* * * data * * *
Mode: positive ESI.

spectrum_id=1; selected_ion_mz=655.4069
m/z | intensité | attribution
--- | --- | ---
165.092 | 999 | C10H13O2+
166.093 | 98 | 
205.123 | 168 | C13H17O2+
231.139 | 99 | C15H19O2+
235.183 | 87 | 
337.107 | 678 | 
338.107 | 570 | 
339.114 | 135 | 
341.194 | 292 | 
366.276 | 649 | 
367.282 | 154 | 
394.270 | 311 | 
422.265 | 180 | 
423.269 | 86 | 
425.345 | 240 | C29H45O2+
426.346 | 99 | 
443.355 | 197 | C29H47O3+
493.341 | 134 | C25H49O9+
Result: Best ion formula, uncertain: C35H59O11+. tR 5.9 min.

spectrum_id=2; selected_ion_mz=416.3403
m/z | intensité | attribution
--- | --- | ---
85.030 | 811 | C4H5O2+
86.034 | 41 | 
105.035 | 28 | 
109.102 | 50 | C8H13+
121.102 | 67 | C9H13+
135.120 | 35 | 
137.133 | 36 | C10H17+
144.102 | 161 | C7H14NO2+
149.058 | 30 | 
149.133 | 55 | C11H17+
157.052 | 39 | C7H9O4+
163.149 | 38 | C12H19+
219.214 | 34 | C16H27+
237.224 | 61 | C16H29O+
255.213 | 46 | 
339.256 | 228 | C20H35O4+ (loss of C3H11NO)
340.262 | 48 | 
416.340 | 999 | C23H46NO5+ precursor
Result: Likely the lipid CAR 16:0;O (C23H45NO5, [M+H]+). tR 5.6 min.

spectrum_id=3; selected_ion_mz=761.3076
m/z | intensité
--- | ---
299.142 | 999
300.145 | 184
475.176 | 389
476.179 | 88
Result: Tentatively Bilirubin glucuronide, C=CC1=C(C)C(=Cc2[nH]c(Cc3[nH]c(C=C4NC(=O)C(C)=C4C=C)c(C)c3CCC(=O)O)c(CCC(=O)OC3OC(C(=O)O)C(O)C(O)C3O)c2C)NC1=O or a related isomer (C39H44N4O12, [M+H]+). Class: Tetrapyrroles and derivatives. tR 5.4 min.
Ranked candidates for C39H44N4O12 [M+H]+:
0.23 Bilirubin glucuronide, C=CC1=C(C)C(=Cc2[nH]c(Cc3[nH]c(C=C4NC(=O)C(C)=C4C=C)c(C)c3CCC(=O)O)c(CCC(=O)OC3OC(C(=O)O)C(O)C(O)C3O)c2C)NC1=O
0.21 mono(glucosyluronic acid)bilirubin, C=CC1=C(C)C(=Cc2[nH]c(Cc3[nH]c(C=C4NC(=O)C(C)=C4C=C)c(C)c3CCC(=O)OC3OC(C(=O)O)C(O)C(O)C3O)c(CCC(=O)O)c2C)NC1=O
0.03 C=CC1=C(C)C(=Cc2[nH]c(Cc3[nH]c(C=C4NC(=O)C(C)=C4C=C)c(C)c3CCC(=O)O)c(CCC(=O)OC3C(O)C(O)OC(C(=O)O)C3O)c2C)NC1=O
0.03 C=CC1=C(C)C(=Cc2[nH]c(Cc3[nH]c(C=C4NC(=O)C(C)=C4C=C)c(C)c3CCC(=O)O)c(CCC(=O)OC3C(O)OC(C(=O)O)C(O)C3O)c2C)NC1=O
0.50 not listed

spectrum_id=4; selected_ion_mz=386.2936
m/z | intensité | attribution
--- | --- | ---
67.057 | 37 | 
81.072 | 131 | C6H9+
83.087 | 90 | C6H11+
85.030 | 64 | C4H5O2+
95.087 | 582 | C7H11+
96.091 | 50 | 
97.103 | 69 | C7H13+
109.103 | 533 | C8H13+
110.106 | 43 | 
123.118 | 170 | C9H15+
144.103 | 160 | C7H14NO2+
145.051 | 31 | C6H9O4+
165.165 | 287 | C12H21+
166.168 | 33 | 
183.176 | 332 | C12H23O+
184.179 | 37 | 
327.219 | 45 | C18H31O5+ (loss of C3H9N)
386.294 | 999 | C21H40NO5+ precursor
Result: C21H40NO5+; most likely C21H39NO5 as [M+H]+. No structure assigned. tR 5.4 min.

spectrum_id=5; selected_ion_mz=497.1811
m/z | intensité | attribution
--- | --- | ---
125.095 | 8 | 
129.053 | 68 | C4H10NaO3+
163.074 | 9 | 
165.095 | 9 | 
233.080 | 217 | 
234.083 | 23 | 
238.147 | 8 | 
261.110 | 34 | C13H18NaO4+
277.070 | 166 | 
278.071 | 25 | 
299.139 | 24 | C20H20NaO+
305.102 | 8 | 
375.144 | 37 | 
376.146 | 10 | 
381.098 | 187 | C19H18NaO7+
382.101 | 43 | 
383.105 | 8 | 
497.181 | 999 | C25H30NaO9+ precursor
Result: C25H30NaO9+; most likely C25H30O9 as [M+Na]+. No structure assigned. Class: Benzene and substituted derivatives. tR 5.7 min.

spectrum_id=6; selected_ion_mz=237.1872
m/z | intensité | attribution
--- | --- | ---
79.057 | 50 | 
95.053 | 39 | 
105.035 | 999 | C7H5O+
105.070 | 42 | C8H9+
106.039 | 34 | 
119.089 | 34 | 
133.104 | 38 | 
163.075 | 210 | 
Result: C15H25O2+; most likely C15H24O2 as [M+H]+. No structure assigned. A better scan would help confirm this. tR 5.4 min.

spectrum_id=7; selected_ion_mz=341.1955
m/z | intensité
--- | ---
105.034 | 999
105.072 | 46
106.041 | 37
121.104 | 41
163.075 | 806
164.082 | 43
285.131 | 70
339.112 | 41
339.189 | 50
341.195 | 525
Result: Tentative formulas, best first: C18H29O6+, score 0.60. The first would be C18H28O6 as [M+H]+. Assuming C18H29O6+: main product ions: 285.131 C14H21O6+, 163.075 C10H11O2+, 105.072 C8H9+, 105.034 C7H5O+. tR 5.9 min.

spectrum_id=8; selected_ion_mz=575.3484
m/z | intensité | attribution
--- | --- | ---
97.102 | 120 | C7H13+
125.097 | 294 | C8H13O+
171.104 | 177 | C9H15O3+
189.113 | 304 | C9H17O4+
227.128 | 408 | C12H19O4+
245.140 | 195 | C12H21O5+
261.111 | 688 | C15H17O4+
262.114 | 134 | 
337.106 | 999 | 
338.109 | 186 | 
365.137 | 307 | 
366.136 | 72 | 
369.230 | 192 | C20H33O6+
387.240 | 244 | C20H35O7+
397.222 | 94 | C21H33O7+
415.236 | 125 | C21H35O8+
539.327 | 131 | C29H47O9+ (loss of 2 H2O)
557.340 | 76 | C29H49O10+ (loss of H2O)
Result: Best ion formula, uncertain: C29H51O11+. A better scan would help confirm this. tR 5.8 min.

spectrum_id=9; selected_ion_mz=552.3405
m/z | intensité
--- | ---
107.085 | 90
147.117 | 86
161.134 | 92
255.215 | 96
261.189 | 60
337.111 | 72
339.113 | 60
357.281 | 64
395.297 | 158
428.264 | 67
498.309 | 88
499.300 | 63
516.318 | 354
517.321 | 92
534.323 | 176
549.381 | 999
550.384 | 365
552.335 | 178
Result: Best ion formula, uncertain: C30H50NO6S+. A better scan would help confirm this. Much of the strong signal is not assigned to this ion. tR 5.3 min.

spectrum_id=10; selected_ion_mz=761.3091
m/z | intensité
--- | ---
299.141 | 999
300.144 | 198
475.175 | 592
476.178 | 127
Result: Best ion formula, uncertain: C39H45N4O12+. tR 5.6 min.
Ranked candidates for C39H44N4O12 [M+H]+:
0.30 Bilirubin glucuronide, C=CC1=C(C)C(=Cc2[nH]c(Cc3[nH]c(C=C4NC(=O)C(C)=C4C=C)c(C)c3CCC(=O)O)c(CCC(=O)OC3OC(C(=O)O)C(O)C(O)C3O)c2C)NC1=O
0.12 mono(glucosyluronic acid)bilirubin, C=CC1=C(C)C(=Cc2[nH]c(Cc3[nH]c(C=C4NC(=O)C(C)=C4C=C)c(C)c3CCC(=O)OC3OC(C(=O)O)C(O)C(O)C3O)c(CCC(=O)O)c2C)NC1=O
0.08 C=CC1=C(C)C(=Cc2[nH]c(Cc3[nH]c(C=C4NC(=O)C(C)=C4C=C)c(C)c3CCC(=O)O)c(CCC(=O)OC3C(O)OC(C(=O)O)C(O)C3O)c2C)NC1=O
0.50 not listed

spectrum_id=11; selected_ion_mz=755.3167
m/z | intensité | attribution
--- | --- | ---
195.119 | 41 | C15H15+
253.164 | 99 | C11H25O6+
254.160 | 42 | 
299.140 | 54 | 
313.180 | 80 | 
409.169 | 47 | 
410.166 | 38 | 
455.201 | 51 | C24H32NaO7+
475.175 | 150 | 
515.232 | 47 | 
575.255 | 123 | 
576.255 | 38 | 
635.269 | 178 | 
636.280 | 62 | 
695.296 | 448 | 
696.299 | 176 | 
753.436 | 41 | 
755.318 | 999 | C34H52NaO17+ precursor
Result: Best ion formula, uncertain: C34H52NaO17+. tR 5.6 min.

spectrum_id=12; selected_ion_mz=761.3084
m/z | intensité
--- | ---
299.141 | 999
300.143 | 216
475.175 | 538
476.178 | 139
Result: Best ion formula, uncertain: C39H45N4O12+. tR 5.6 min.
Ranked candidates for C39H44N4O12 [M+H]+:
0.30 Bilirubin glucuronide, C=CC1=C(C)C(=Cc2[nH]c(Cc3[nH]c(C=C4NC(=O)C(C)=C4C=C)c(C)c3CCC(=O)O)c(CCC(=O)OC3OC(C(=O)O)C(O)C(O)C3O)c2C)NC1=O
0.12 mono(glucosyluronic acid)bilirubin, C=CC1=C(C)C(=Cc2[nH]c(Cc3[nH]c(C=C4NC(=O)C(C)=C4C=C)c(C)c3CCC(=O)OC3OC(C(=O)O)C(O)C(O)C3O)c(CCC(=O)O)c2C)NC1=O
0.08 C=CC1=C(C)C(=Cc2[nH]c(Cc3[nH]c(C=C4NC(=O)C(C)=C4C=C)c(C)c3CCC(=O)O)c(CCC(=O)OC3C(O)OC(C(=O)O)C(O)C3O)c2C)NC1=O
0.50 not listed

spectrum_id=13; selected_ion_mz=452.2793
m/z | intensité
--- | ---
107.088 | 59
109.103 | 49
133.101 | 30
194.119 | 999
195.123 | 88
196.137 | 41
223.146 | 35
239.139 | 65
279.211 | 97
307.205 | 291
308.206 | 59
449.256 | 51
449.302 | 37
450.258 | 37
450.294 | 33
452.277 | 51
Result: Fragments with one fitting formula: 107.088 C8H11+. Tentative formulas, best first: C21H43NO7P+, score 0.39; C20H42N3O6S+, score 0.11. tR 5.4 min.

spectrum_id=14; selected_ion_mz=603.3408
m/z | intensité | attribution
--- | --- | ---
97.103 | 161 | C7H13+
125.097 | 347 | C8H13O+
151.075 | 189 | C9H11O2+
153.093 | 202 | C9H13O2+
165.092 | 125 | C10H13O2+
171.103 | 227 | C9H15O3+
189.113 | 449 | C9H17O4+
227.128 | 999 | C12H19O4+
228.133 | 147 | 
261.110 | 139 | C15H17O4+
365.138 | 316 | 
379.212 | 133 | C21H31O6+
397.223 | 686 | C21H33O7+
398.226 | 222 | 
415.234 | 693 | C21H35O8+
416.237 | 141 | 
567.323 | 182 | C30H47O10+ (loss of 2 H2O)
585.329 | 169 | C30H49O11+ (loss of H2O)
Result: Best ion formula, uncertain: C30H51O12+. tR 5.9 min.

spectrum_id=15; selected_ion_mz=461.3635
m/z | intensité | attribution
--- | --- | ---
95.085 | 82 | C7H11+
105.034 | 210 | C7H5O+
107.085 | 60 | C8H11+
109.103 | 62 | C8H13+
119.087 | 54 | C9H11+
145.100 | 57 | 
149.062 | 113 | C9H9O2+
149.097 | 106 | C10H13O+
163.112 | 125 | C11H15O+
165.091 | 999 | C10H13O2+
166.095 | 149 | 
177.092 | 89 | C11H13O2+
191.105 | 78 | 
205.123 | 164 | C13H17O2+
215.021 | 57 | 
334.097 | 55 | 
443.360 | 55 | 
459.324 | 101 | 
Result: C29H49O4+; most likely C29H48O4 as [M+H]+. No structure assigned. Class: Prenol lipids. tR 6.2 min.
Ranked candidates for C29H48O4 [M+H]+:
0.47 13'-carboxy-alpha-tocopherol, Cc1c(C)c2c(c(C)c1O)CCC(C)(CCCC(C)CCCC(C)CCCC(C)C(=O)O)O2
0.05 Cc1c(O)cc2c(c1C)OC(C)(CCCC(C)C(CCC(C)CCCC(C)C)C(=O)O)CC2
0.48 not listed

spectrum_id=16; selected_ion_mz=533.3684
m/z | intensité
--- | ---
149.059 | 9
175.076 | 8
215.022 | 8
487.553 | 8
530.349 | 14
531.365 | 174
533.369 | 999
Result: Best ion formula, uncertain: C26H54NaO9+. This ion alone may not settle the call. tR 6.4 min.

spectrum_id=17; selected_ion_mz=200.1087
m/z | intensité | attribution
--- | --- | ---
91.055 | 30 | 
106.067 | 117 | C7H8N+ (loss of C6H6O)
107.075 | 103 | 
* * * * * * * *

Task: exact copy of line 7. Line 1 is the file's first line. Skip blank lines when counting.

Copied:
205.123 | 168 | C13H17O2+